When Jan Stenbeck announced in 1999 that his 21-year-old daughter, Cristina, would succeed him as head of Investment Kinnevik, Sweden's second-largest family-controlled holding company, even she was surprised. Three years later, Jan died of a heart attack, and she was in charge. In her eight years at the top, she has focused on incremental change rather than remade the company, and that is how she plans to continue. "I don't think you'll see Kinnevik investing outside of industries and markets that aren't known to us today," says Stenbeck, now 32. "Kinnevik today allows us to achieve what we want to achieve."
Stenbeck lives in London and travels to Stockholm for board meetings. Mia Brunell Livfors, 44, who became chief executive in 2006, runs the company day-to-day. Major stakes in two publicly traded companies form the bulk of Kinnevik's holdings: Tele2, the Nordic region's first major phone discounter, which Jan Stenbeck created, and Millicom International Cellular, the phone company that operates in emerging markets from Guatemala to Tanzania. Millicom now has more than 30 million customers in 13 countries. Stenbeck is closing or selling unprofitable units in Western Europe and expanding the phone operations in emerging markets such as Russia and Africa. She is also making small investments in micro- finance in Africa and farming in Russia.
Investors seem to approve. Kinnevik's shares have more than doubled since the end of 2008, giving it a market value of $4.4 billion. The Wallenberg's Investor, Sweden's biggest family-controlled investment company, worth $13 billion, gained 15 percent over that period. Some analysts say Stenbeck's moves may not have a big impact on the company's bottom line. "They're doing the right things and investing in the right areas," says Bo Nordberg, an analyst at Christopher Street Capital in London. "But these new ventures are extremely small and don't move the needle in the grand scheme of things."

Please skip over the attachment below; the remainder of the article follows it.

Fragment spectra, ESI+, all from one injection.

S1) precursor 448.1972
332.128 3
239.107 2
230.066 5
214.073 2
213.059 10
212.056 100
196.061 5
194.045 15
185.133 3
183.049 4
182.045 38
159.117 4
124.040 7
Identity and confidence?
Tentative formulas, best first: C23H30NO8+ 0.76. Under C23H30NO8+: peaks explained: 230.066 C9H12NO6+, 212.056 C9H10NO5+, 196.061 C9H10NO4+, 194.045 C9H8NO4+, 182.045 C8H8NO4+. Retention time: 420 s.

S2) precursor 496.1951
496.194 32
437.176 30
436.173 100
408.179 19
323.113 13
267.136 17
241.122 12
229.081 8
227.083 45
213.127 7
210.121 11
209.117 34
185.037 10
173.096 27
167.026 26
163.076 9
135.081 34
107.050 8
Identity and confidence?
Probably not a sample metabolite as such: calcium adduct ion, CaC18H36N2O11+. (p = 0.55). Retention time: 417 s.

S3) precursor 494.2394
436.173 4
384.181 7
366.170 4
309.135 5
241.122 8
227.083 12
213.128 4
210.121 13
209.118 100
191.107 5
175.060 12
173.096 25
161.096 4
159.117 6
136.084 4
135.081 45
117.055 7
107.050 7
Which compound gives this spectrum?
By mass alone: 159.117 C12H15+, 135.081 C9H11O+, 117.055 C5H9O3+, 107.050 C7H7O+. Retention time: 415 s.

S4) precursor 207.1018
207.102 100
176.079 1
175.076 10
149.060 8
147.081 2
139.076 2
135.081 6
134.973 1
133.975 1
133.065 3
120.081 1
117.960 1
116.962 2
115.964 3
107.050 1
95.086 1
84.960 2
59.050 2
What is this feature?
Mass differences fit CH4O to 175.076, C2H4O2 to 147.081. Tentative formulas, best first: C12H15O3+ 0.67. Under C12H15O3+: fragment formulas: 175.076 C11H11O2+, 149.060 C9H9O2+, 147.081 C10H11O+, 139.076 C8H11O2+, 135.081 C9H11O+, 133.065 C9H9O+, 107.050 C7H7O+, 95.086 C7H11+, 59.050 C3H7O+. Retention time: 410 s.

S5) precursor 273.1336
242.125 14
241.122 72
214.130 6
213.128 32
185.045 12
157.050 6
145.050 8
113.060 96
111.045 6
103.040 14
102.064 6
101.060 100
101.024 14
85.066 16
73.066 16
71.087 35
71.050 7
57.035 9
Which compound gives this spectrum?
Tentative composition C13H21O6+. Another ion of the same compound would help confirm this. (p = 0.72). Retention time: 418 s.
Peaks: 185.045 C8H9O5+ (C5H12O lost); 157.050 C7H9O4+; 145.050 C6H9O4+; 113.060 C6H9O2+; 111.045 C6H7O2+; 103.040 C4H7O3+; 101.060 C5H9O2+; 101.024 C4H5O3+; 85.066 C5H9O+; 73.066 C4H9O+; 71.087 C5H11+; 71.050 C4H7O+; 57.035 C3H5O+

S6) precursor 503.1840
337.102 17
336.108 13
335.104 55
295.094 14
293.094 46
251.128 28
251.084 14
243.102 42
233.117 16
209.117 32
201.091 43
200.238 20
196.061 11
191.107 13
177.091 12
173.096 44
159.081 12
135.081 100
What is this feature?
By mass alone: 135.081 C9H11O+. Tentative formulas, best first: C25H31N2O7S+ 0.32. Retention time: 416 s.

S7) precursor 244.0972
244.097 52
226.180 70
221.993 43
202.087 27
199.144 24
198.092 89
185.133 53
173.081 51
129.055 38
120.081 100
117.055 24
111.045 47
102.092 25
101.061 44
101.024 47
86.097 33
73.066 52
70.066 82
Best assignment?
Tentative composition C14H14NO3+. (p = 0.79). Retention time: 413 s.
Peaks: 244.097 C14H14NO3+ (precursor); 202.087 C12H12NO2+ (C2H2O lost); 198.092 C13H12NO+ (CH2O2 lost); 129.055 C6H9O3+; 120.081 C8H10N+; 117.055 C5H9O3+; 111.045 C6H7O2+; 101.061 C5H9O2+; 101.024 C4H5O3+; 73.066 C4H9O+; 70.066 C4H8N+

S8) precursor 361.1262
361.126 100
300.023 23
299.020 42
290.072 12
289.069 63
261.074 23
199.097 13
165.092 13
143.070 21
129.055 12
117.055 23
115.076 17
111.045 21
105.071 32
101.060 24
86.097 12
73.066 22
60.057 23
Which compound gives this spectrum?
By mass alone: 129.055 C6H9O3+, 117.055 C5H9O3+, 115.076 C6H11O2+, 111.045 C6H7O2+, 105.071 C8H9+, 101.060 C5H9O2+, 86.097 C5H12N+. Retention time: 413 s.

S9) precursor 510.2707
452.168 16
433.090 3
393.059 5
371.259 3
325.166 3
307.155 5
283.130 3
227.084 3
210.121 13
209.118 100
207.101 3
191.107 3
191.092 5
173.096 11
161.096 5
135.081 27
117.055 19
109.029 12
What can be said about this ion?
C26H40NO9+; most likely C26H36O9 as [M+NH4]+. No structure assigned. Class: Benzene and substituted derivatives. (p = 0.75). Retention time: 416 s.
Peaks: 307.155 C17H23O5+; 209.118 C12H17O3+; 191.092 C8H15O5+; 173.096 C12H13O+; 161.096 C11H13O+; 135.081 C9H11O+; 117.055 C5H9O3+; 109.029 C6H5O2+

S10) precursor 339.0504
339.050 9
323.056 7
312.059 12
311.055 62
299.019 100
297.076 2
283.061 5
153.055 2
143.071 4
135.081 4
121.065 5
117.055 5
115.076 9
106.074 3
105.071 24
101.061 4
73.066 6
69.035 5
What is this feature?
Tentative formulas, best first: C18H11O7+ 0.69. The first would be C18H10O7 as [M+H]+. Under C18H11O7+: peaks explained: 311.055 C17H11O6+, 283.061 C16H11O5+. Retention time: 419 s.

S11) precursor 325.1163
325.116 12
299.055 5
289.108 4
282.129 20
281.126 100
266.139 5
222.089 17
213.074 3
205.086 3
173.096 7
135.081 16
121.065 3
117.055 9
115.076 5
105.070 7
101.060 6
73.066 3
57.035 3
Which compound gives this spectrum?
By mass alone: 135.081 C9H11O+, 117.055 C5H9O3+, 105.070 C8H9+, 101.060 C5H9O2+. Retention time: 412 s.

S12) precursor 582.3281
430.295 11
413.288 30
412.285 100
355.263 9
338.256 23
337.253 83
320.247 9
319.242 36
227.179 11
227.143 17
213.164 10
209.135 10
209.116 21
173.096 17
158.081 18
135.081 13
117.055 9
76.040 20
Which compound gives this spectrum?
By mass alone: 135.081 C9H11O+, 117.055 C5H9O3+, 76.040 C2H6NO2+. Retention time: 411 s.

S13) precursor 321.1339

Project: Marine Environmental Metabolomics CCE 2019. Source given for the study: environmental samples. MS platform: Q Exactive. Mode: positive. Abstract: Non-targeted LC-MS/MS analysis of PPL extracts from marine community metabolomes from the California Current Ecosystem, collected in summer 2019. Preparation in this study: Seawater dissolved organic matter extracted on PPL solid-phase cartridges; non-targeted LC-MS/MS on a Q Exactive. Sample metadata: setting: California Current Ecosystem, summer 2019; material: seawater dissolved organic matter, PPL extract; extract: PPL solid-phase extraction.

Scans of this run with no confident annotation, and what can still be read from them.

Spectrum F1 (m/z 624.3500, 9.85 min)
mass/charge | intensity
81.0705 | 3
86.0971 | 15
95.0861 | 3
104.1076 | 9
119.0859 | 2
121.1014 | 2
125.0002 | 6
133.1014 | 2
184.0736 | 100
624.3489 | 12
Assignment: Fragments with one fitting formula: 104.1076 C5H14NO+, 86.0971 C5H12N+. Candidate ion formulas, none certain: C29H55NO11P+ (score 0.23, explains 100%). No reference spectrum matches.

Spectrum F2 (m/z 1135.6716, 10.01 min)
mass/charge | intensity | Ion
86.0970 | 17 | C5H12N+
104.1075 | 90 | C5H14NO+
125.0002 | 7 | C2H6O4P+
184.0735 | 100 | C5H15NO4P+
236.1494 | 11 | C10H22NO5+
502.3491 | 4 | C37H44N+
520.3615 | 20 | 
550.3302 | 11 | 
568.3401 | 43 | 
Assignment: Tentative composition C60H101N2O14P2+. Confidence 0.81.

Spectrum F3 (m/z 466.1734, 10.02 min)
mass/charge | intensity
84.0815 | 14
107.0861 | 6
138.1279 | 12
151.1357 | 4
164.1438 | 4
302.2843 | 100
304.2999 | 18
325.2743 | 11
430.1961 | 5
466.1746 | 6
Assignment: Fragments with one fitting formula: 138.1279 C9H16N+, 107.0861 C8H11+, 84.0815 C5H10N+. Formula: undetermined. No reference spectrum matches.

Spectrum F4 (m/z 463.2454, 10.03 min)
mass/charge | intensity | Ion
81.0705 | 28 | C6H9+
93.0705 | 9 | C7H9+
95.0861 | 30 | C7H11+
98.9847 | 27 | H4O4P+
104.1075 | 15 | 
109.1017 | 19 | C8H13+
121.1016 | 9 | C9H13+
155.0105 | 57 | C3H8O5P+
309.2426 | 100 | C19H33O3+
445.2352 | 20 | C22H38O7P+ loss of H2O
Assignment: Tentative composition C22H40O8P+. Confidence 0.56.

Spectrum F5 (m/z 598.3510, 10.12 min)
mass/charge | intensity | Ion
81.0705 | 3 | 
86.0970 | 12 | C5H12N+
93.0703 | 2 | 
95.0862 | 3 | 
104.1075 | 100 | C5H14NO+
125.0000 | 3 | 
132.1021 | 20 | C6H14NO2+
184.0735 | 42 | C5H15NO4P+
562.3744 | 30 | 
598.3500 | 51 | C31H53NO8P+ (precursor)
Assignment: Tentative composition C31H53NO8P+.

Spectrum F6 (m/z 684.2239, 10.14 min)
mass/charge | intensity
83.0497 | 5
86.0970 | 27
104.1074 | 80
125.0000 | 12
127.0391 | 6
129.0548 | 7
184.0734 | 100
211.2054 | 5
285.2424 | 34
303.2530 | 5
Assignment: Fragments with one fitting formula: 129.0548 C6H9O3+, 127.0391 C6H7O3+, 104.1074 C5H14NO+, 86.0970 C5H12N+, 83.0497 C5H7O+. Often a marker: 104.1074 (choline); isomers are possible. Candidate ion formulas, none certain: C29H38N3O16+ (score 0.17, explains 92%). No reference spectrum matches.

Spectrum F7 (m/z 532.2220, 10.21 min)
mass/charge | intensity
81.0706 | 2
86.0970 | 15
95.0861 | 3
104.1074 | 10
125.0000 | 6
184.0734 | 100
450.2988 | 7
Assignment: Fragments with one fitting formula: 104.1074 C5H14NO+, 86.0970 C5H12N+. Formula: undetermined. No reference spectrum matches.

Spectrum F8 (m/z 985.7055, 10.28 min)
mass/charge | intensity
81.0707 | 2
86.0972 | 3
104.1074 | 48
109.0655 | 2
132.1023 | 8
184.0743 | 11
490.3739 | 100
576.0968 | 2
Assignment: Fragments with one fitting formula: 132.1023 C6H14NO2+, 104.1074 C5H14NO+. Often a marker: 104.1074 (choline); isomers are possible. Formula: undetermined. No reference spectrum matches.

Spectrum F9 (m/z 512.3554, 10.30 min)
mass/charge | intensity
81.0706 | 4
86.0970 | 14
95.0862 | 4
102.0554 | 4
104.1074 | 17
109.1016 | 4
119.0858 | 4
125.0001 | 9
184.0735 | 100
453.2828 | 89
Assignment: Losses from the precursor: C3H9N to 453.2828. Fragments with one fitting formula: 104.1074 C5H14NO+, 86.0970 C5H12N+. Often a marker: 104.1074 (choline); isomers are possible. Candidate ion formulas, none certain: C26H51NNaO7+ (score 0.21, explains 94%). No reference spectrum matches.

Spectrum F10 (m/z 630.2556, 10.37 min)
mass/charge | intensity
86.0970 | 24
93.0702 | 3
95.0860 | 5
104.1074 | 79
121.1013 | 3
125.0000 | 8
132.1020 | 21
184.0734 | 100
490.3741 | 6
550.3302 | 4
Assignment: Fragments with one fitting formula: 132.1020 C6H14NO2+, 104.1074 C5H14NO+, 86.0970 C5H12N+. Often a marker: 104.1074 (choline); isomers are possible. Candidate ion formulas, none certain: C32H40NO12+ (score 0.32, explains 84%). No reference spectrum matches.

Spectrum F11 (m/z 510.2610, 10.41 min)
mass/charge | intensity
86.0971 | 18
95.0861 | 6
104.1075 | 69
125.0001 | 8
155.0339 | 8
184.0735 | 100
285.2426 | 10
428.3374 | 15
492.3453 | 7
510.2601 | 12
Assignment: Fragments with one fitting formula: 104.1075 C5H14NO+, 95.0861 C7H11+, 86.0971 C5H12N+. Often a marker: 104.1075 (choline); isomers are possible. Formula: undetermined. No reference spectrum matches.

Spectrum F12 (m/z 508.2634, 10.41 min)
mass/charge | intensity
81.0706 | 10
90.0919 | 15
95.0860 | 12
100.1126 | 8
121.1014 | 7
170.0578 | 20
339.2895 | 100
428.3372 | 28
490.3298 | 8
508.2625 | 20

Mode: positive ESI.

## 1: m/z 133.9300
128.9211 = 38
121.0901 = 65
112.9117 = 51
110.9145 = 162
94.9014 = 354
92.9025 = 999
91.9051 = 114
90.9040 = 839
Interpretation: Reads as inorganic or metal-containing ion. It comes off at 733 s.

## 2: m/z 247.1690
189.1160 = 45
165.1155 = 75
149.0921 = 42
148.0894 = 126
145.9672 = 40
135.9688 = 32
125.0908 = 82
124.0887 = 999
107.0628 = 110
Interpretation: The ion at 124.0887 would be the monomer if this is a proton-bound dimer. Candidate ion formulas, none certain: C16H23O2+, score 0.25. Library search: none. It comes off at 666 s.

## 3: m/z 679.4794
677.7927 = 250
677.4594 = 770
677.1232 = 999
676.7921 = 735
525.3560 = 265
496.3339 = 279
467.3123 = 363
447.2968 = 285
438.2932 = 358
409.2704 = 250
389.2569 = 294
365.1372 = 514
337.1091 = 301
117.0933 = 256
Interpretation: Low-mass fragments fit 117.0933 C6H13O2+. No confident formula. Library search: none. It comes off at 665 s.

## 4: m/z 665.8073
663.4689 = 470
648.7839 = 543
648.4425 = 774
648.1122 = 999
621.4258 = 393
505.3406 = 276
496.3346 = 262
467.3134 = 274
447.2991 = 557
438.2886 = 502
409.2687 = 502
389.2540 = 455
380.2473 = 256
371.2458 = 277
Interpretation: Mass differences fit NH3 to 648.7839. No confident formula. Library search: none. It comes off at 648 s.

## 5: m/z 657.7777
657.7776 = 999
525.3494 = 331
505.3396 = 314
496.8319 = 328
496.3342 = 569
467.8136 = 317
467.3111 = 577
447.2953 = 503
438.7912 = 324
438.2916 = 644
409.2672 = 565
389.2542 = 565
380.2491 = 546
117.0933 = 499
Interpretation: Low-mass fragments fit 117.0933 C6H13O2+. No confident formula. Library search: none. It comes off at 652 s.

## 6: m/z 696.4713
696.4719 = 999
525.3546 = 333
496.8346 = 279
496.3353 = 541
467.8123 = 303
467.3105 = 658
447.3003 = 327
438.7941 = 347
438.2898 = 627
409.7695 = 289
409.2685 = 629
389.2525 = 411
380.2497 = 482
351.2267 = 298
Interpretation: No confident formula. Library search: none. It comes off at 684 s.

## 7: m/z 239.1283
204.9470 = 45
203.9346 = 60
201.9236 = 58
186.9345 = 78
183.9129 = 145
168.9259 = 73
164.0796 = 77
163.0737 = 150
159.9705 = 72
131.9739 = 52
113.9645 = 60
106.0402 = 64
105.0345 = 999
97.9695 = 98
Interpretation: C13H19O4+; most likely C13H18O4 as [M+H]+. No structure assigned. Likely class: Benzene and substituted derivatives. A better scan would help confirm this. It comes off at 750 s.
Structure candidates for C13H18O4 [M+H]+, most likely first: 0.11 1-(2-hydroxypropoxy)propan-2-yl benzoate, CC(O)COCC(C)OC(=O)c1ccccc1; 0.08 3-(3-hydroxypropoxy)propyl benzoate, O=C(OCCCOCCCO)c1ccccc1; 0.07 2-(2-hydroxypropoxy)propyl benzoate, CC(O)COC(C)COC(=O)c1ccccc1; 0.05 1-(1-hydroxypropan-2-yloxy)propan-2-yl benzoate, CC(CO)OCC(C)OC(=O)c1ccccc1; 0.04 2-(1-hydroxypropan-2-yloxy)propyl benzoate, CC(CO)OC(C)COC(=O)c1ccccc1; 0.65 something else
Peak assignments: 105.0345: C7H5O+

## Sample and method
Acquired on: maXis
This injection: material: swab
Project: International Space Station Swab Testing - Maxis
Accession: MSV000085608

Stenbeck, who with her family controls 48.3percent of Kinnevik's voting rights and 17.4percent of its equity, has a fortune estimated by the Sunday Times to be $345 million. Born in New York and raised there by her American mother, she graduated from Georgetown University and didn't learn Swedish until she was 18. She and her husband, Alexander Fitzgibbons, have a daughter and are expecting twins. Asked at a conference in Stockholm in February how she would manage a family and a career, Stenbeck said: "Ask Hans-Holger, he has seven kids." She was referring to Hans-Holger Albrecht, chief executive of Modern Times Group, a Kinnevik holding that is a leading broadcaster in Scandinavia and the Baltics. The audience applauded.
Investment Kinnevik, with a market value of $4.4 billion
Tele2, a phone company, and Millicom, a cellular provider
Make incremental investments, not major acquisitions